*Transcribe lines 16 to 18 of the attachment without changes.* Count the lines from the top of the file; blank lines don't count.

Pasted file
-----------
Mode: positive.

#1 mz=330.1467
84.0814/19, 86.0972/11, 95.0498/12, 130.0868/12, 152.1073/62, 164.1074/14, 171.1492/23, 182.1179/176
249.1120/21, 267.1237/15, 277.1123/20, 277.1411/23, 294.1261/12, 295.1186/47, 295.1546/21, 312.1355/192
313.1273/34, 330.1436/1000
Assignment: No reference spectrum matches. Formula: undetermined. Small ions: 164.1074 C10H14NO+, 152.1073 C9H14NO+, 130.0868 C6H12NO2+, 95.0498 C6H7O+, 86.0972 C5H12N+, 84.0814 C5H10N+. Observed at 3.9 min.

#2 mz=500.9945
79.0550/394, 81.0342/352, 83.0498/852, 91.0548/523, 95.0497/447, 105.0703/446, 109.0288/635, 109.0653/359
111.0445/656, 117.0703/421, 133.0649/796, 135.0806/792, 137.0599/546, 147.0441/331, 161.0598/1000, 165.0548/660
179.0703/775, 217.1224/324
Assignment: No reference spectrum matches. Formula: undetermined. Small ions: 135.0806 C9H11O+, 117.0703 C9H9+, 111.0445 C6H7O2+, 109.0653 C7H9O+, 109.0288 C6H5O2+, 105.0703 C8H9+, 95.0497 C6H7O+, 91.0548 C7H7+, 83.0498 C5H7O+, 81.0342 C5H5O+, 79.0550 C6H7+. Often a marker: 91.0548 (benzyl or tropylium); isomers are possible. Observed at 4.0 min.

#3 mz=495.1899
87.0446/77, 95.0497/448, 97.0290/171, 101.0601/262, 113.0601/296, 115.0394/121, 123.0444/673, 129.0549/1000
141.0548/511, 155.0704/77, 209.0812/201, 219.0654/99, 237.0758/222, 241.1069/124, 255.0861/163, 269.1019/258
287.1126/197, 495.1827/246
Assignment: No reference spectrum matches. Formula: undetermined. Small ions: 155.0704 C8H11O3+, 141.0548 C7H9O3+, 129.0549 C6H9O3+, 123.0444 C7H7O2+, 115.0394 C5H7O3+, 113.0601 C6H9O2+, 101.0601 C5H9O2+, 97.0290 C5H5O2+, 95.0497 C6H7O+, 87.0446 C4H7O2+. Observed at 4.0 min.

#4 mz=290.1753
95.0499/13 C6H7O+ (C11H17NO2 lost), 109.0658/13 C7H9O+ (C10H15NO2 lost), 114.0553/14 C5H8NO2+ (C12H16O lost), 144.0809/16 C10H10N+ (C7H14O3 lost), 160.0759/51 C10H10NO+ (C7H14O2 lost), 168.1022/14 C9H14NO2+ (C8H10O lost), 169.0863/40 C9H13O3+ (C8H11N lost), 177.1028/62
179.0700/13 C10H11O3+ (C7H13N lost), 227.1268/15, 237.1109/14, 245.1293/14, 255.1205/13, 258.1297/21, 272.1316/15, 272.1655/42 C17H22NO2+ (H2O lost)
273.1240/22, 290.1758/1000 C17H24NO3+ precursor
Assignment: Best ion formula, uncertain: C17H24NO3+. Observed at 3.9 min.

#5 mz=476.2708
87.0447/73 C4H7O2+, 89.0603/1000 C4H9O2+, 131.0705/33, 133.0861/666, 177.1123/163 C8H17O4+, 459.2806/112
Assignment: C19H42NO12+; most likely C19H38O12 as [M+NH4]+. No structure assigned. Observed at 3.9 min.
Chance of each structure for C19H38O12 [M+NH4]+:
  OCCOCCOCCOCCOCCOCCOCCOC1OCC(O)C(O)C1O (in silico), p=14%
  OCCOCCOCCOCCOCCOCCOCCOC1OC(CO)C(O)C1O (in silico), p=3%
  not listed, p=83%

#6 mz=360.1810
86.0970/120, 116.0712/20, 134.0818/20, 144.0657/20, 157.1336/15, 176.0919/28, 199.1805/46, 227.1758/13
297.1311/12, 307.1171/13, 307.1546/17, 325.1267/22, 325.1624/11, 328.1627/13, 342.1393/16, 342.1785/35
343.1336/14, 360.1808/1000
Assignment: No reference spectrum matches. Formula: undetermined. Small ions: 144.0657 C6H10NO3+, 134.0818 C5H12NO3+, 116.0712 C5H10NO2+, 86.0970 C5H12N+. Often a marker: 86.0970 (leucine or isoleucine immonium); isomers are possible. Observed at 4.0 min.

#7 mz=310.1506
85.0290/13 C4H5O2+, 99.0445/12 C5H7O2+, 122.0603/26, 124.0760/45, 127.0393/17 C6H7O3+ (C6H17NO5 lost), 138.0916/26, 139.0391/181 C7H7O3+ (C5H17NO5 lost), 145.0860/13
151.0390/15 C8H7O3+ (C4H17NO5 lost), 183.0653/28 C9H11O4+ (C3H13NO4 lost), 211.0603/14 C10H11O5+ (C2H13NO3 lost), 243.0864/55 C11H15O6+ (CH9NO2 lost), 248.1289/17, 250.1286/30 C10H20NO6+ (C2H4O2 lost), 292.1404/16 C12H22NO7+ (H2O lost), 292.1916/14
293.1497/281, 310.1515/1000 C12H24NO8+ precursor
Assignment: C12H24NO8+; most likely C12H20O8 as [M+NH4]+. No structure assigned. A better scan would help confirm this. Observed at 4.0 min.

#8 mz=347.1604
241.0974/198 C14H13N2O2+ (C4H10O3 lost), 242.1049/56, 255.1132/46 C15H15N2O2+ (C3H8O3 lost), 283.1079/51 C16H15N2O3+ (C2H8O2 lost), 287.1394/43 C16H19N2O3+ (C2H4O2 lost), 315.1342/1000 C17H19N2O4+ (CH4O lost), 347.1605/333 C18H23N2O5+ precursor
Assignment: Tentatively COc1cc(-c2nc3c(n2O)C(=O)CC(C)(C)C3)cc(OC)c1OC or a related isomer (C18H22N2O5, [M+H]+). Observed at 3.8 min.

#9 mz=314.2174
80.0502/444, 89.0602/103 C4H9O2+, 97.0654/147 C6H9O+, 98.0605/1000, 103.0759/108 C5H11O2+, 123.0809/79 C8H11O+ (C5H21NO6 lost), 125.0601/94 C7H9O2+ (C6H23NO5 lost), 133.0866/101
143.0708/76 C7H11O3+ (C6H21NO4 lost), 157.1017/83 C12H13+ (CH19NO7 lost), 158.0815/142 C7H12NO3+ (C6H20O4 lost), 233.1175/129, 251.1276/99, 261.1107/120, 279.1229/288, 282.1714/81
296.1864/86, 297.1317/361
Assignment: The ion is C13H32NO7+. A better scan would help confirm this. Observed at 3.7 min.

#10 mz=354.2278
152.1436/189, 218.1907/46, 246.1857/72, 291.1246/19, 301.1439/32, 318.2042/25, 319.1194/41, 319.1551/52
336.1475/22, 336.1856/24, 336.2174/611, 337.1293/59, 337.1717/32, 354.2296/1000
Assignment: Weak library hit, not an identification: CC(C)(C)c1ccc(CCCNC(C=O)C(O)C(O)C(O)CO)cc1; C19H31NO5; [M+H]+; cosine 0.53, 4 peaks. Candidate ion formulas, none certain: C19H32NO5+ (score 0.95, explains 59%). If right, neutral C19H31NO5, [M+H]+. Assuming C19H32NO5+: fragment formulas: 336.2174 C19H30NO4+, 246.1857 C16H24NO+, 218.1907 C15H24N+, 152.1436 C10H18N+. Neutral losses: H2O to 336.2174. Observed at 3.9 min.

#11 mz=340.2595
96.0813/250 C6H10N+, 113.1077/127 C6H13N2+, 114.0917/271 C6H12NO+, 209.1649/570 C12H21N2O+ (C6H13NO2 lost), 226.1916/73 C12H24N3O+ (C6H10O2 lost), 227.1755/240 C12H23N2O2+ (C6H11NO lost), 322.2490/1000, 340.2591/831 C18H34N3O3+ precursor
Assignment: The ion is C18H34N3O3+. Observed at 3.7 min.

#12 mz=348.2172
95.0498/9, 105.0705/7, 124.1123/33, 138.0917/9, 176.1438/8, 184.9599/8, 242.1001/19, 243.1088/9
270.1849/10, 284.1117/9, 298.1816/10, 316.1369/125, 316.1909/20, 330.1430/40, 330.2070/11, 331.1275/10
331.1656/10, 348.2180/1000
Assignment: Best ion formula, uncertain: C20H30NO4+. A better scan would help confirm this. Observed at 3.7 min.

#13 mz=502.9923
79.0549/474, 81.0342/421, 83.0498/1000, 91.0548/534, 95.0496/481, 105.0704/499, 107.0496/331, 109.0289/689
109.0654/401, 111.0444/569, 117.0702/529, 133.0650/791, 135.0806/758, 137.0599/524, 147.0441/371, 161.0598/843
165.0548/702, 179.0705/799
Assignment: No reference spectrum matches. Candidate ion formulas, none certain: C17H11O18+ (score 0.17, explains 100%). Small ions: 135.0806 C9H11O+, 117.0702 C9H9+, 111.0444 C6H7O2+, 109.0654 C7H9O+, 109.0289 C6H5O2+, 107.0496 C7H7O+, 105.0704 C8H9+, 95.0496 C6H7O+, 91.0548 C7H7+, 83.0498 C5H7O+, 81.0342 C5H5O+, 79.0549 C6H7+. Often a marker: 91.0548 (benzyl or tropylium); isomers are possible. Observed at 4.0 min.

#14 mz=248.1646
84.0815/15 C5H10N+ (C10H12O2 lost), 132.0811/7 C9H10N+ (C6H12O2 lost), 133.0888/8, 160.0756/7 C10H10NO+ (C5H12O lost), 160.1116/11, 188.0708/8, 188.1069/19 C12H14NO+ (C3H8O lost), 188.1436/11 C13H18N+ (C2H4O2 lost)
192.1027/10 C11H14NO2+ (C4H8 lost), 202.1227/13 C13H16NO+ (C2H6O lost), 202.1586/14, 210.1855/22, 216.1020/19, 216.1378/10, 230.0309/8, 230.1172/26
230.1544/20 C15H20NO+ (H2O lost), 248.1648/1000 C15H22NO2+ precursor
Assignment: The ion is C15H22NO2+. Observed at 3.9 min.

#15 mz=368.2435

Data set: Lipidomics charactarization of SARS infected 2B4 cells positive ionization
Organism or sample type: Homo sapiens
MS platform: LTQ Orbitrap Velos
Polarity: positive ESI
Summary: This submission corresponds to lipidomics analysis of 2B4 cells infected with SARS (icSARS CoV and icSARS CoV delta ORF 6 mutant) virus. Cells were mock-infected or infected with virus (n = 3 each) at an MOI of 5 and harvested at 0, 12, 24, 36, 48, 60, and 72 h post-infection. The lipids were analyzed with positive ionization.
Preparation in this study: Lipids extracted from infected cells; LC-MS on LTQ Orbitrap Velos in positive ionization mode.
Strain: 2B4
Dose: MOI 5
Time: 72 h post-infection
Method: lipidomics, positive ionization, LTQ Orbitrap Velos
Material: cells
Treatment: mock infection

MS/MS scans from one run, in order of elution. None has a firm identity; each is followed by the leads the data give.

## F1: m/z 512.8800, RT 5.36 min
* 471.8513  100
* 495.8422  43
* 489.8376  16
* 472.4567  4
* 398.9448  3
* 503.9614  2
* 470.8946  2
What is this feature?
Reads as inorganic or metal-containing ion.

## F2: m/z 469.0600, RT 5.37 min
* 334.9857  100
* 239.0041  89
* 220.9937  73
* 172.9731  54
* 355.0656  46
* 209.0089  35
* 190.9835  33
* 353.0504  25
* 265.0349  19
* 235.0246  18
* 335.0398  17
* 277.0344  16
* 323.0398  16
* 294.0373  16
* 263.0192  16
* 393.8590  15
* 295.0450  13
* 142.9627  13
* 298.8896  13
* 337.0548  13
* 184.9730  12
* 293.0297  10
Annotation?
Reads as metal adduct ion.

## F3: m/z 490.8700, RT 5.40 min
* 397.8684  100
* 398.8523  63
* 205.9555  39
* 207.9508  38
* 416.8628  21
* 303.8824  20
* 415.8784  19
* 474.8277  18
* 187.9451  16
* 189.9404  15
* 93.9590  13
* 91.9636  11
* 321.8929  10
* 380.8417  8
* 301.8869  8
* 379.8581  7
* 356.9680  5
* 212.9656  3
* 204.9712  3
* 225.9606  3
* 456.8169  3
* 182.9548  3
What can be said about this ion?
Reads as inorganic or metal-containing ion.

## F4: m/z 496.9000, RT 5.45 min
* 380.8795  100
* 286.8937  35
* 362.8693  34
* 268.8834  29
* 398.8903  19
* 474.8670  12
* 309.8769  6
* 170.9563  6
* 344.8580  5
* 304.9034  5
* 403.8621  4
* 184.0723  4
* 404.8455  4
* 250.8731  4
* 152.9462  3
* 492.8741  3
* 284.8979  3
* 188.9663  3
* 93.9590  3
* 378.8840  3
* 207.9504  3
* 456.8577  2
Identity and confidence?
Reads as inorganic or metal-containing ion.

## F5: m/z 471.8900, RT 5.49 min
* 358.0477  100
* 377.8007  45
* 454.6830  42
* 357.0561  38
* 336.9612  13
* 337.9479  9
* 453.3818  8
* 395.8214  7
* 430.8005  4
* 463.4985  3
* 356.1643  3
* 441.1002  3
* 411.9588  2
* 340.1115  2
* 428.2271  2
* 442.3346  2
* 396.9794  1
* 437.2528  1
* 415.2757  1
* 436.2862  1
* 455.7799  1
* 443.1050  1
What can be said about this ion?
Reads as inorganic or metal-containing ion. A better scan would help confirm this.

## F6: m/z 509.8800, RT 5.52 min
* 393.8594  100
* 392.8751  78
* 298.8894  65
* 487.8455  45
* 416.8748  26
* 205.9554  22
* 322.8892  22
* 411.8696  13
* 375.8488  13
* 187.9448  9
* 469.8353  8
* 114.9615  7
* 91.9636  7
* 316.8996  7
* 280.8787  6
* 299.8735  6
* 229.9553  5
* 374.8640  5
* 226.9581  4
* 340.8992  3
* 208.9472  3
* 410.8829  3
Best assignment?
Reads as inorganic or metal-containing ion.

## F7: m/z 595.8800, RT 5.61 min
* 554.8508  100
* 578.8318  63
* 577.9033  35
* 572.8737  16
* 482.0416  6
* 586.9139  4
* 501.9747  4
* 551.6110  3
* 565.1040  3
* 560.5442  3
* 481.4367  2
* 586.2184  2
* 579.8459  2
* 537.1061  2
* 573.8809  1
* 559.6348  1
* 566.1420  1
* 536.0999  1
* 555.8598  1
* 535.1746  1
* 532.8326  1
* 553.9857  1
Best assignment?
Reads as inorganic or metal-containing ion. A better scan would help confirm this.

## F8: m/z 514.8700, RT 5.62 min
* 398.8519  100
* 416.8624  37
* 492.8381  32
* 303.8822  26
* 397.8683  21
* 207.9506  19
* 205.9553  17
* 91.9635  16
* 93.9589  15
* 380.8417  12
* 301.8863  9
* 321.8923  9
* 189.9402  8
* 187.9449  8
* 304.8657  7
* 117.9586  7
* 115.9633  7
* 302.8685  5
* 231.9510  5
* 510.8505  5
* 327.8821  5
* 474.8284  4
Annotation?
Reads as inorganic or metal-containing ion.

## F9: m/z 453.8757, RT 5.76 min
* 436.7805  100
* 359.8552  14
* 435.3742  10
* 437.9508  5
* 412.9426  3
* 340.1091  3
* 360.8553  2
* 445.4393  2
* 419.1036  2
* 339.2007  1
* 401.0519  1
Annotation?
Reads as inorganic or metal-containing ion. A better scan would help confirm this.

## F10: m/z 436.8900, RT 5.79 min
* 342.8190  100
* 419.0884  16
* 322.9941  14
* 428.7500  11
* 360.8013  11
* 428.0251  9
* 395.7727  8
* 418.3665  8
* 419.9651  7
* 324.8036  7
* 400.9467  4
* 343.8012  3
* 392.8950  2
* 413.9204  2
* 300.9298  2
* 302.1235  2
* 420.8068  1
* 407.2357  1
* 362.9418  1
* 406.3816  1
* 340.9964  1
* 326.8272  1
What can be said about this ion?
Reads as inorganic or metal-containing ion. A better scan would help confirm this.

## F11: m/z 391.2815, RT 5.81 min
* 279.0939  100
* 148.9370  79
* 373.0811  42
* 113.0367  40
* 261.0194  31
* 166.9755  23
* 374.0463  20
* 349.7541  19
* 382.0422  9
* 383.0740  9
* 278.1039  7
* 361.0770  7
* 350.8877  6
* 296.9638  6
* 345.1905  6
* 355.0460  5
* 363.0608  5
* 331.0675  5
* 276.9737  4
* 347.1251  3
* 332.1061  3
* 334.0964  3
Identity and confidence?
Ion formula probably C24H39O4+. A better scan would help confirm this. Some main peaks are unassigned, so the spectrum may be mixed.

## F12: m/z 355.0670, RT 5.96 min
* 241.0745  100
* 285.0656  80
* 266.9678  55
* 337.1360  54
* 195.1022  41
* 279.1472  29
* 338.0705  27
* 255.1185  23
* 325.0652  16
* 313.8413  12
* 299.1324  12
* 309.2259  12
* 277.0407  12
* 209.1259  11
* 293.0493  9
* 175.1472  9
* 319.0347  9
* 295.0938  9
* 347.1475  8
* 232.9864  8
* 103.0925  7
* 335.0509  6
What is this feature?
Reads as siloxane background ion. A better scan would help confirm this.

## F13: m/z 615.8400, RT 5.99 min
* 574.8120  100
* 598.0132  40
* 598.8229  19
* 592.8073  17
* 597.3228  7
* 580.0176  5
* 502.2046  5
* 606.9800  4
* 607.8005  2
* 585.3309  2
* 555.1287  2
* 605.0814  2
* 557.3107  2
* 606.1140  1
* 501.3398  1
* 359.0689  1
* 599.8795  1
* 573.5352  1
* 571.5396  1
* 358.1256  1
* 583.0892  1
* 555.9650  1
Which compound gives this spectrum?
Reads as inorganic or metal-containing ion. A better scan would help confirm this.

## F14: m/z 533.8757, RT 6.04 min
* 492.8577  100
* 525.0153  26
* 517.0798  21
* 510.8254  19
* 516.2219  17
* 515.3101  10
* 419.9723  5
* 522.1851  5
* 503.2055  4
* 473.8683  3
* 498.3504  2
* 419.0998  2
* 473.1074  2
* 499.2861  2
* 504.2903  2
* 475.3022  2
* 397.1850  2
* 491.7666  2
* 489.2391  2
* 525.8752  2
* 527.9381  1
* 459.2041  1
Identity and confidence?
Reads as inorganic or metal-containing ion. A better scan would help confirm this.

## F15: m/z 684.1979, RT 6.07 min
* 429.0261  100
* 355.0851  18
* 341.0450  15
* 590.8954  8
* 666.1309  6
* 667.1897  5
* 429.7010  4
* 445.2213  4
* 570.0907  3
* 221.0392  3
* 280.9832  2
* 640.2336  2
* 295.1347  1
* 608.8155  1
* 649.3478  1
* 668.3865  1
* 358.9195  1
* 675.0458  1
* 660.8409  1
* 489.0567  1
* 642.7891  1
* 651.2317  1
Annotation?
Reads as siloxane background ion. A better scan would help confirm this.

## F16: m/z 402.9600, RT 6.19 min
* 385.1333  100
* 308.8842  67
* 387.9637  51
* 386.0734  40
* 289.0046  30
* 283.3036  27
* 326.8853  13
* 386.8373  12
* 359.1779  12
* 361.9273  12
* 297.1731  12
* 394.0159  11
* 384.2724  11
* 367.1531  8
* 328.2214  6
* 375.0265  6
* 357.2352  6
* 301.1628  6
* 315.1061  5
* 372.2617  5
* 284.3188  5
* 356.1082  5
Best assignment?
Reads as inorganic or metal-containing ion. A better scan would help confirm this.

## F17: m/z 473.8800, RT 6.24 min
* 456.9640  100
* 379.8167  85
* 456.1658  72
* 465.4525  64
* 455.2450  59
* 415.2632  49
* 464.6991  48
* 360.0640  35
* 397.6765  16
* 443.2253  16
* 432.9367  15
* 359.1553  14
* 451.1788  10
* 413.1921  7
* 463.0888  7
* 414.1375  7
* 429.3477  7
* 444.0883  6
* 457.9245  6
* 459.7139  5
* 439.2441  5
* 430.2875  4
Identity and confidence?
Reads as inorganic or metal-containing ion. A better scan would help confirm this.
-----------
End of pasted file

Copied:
Assignment: No reference spectrum matches. Formula: undetermined. Small ions: 155.0704 C8H11O3+, 141.0548 C7H9O3+, 129.0549 C6H9O3+, 123.0444 C7H7O2+, 115.0394 C5H7O3+, 113.0601 C6H9O2+, 101.0601 C5H9O2+, 97.0290 C5H5O2+, 95.0497 C6H7O+, 87.0446 C4H7O2+. Observed at 4.0 min.

#4 mz=290.1753
95.0499/13 C6H7O+ (C11H17NO2 lost), 109.0658/13 C7H9O+ (C10H15NO2 lost), 114.0553/14 C5H8NO2+ (C12H16O lost), 144.0809/16 C10H10N+ (C7H14O3 lost), 160.0759/51 C10H10NO+ (C7H14O2 lost), 168.1022/14 C9H14NO2+ (C8H10O lost), 169.0863/40 C9H13O3+ (C8H11N lost), 177.1028/62